If I were at the restaurant for some type of special occasion where I didn't want to draw potentially negative attention to myself -- say, a first date, a business meeting or a friend's birthday celebration -- I would probably push the meat to the side and keep quiet. And I would be less likely to visit the restaurant again.

Of course, if I ordered tofu pad thai and got chicken pad thai instead, I would most definitely send it back -- there's a difference between a stray piece of chicken and getting the entire order wrong.

What do you do in this situation?

Tuesday, September 19, 2006

Let’s Talk Tofu

Poor tofu, butt of so many jokes and victim of so many misconceptions. I’m convinced that many people who say they don’t like tofu simply don’t understand it. So I’d like to properly introduce you, because once you really know tofu, there’s a good chance you’ll love it.

Tofu, a.k.a. bean curd, is made from soybeans. It’s a valued part of many vegetarians’ diets because it is high in protein and because it can enhance so many kinds of dishes. Plain tofu doesn’t have a lot of flavor on its own – and that’s what makes it so versatile. The magic lies in knowing how to use it.

The first thing you need to know is that plain tofu comes in two main types – silken tofu, sometimes called Japanese style tofu, and regular or "Chinese" style tofu.

Silken tofu has a soft and silky-smooth texture. It is most useful in recipes where it will be blended. It makes a great base for a savory party dip; and it is equally at home as a main ingredient in a sweet dessert mousse. It comes in aseptic packages, like little bricks, which last for months without refrigeration.

Regular tofu is generally found refrigerated, floating in water-filled packages. It is the type to choose when you want more texture in your final dish – say, if you’re going to marinate it and thread it with veggies on a skewer for a cookout, or season and broil it as a cutlet.
Choosing the wrong tofu for the task can lead to disappointment. Say you use regular tofu for a dish that is going to be blended – it probably won’t get as smooth as it should, and you’ll end up with a grainy chocolate mousse pie. Or if you try to put silken tofu on a skewer, it’s likely to end up falling into the coals at your cookout.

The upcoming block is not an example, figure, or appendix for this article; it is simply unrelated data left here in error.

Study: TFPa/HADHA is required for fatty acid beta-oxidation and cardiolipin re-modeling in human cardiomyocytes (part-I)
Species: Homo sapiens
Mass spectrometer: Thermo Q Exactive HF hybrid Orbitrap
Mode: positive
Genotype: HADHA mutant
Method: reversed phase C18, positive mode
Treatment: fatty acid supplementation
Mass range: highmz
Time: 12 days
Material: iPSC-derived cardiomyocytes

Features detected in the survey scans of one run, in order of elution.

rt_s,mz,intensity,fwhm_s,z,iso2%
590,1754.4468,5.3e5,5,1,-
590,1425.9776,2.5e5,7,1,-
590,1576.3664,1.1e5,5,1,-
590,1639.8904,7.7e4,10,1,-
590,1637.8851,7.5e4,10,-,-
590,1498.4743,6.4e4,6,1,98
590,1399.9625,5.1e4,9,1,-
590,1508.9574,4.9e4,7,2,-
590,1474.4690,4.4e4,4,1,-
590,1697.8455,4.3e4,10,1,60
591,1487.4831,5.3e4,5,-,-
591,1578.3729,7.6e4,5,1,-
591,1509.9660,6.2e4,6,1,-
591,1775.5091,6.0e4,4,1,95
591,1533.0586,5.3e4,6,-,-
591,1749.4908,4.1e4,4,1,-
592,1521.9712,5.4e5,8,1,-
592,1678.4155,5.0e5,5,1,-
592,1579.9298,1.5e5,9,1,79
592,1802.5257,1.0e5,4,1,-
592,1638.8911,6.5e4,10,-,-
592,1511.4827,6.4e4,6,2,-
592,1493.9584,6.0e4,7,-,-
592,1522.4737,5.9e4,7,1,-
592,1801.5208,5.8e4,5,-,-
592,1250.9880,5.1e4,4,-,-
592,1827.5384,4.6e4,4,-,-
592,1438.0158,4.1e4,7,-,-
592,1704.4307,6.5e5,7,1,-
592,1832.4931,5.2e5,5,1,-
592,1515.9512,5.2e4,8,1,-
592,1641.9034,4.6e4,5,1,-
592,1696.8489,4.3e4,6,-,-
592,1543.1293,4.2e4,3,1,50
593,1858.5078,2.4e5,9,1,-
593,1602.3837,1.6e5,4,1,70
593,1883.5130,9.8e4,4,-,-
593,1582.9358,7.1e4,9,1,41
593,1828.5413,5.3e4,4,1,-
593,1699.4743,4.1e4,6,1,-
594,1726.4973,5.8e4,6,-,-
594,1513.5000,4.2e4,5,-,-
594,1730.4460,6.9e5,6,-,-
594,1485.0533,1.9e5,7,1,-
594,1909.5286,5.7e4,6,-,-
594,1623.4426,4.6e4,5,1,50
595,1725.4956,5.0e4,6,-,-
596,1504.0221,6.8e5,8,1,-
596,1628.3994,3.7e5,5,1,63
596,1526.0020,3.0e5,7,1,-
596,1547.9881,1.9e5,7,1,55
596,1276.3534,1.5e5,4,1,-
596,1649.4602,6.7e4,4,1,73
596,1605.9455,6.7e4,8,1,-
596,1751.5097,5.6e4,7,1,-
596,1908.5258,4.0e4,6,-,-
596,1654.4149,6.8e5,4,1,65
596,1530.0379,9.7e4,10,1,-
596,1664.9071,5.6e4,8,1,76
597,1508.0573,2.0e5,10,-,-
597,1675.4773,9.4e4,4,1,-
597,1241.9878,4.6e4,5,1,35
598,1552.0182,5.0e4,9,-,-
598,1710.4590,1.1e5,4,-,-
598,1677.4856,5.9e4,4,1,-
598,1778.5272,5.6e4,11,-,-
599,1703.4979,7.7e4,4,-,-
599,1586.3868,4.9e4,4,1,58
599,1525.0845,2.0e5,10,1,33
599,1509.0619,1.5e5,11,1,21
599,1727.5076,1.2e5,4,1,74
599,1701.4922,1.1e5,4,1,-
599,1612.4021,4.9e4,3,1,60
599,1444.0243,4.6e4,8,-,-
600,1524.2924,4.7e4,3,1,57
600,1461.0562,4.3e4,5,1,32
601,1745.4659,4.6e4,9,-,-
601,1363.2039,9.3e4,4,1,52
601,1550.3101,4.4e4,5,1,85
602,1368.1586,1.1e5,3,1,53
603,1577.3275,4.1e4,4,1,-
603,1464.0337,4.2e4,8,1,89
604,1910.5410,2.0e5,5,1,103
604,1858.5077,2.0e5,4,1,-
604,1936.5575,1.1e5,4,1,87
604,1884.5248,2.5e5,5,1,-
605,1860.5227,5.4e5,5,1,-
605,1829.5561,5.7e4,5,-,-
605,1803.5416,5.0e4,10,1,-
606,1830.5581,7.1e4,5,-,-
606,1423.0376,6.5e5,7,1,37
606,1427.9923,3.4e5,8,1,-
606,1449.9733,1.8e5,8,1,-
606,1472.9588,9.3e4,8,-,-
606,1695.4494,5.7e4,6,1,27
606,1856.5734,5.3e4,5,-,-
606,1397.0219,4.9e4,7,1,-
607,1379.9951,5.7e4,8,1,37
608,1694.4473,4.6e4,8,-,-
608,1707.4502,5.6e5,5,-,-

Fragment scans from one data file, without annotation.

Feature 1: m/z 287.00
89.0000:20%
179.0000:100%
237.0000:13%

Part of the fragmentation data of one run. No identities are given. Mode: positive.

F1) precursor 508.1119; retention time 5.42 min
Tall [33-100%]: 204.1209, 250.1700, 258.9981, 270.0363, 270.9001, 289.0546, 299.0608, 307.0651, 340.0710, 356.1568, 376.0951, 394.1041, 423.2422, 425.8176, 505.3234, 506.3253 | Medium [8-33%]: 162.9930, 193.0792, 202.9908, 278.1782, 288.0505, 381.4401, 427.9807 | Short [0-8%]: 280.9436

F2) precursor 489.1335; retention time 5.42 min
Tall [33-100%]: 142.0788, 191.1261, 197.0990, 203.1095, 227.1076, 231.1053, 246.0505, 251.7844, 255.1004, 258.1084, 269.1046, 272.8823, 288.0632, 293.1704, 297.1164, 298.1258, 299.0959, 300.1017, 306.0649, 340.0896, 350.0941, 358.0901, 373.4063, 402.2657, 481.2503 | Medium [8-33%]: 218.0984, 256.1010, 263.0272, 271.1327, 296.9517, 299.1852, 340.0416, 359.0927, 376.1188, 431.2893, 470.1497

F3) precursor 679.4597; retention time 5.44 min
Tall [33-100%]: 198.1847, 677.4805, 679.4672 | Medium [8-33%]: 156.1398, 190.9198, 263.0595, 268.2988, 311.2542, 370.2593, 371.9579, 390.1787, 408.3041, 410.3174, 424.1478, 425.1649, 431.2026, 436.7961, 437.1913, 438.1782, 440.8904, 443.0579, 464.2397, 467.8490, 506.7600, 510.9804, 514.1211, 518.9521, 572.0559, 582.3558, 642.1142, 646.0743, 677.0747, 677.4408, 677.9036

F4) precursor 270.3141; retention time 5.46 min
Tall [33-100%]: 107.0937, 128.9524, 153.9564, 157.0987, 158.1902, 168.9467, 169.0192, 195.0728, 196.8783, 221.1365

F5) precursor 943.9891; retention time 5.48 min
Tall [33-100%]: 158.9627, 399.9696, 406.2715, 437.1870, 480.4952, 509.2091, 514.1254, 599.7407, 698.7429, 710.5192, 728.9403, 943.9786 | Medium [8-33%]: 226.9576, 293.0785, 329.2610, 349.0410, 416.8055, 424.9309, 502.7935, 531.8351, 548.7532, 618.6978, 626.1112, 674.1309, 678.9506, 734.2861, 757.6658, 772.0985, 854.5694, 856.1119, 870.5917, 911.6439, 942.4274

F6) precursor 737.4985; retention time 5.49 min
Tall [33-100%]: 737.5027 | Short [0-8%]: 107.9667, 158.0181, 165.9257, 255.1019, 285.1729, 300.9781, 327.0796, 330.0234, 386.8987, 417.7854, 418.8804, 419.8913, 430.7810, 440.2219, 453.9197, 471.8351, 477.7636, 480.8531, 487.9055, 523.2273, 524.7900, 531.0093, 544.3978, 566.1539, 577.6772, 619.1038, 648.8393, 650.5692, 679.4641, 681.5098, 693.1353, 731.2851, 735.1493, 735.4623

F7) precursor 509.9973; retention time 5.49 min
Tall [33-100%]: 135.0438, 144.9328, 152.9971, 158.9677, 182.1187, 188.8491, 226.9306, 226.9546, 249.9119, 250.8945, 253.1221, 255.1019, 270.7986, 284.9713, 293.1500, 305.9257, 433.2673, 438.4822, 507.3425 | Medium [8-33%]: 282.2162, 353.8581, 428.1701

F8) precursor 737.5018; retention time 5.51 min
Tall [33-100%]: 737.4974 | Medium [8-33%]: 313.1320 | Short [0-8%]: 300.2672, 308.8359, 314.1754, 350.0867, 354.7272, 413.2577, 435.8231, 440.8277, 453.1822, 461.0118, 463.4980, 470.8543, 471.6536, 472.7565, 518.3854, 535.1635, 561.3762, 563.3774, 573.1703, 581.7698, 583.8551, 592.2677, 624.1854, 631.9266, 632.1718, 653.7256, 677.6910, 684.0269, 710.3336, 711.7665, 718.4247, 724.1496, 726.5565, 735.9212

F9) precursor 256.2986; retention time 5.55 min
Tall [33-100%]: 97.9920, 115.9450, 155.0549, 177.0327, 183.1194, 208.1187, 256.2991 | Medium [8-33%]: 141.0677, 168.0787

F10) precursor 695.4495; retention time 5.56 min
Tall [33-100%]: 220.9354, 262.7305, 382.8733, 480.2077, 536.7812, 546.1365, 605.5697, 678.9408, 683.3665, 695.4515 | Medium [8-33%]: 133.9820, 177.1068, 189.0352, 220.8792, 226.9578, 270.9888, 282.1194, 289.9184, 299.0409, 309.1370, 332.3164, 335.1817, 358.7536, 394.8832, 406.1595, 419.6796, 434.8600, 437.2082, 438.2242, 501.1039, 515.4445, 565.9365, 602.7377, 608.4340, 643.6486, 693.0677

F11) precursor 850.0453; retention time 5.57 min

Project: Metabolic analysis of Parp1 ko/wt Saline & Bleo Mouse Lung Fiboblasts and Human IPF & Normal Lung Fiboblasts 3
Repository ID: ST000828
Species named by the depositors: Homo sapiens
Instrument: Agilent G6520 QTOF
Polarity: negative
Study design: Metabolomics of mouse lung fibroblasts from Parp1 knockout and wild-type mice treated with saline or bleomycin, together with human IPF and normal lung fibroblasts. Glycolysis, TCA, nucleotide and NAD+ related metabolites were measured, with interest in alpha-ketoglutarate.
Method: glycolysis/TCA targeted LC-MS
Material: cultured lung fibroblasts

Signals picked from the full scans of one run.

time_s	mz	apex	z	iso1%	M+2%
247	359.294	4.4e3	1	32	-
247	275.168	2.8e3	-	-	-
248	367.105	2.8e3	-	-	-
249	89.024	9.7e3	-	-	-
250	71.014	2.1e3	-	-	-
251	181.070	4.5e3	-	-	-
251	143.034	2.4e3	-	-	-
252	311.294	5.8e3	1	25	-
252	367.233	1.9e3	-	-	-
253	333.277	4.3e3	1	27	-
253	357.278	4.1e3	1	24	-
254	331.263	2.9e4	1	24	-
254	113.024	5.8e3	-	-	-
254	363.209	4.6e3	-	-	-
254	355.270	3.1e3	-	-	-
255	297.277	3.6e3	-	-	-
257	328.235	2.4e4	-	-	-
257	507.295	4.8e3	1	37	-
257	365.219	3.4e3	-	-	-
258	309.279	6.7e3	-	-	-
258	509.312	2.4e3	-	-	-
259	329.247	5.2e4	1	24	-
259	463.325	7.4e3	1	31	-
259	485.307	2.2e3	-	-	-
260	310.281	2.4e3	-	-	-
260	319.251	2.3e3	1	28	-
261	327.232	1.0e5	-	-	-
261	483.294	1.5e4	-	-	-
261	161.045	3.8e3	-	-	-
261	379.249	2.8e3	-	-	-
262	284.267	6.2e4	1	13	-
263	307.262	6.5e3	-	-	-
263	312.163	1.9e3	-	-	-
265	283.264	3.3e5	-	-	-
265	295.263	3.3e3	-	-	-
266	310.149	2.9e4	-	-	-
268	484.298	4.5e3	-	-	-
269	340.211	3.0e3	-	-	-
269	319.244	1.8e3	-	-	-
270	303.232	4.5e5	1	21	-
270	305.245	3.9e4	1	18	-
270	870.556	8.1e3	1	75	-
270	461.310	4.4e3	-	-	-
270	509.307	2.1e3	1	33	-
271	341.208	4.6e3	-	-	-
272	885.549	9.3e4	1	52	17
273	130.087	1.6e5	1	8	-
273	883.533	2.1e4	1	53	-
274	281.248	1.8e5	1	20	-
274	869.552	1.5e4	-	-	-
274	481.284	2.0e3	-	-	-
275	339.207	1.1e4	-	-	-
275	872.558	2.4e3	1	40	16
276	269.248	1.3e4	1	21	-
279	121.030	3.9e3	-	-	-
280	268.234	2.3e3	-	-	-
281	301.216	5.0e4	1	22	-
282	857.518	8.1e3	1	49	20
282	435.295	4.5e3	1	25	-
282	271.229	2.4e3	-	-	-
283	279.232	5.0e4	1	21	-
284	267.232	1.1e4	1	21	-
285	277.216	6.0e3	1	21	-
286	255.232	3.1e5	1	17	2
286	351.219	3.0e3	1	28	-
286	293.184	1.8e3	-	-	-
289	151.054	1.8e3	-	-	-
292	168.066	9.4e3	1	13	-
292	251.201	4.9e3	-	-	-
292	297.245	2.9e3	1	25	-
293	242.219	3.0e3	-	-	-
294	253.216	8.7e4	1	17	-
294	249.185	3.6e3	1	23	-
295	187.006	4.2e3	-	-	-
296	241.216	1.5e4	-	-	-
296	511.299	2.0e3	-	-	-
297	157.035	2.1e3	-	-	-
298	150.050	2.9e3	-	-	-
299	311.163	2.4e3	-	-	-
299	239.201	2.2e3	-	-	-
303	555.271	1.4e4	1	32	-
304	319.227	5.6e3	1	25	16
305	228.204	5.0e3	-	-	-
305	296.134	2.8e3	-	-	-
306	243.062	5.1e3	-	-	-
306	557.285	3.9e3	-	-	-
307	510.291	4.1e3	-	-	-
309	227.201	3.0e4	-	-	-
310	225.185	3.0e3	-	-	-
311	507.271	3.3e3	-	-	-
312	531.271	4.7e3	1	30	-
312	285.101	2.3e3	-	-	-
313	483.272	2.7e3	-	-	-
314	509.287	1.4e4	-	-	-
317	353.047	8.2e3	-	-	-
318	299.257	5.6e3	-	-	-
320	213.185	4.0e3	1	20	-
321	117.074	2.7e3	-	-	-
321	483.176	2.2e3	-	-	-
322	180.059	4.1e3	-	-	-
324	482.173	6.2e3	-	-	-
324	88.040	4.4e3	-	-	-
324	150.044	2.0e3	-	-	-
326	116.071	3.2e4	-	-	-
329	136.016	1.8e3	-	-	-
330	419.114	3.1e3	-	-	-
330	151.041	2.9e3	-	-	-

Both types come in a range of firmnesses – from soft to extra-firm. Choose the firmness that matches your intended use. (I usually just buy the firm or extra-firm varieties. The firmness seems to be less important than choosing the right tofu type, silken or regular.) And low-fat varieties are now available. They seem to work just as well as the full-fat kinds.

When you open package of tofu, drain off any liquid before proceeding with your recipe. If you have any left, store it in fresh water in the refrigerator. Many sources recommend that you change the water every day to help keep the tofu fresh. But even if you do that, try to use it up quickly. It doesn't tend to keep for long once the package is open.

When you go shopping for tofu, you’ll also find that natural-foods stores carry a tremendous variety of tofu that has already been flavored and prepared so that it is ready to eat straight from the package. We’ll talk about those later – it’s the plain tofu I wanted to introduce today. Here’s a quick recipe to get you started:

Onion Dip
1 package silken tofu (Mori Nu is the brand most often available here.)
1 envelope dry Lipton (or other) onion soup mix. (Lipton’s mix is vegan, according to an extensive list from PETA of name-brand vegan products at

Crumble tofu into a blender and blend until smooth.
Add dry soup; blend just enough to mix thoroughly.
Enjoy with chips, veggie sticks, etc.

This is tasty with just the two ingredients. If you want to get fancy, add a tablespoon of lemon juice for extra twang, and/or a tablespoon or two of oil for extra richness. For people who want to consume fewer animal products, blended silken tofu (without the onion soup added, but with a bit of lemon juice, salt and oil) can replace sour cream or mayonnaise in many dishes.

Friday, September 15, 2006

Drop that spinach!

Here's a news story that could affect you whether you're vegetarian or not -- and especially if you're Popeye.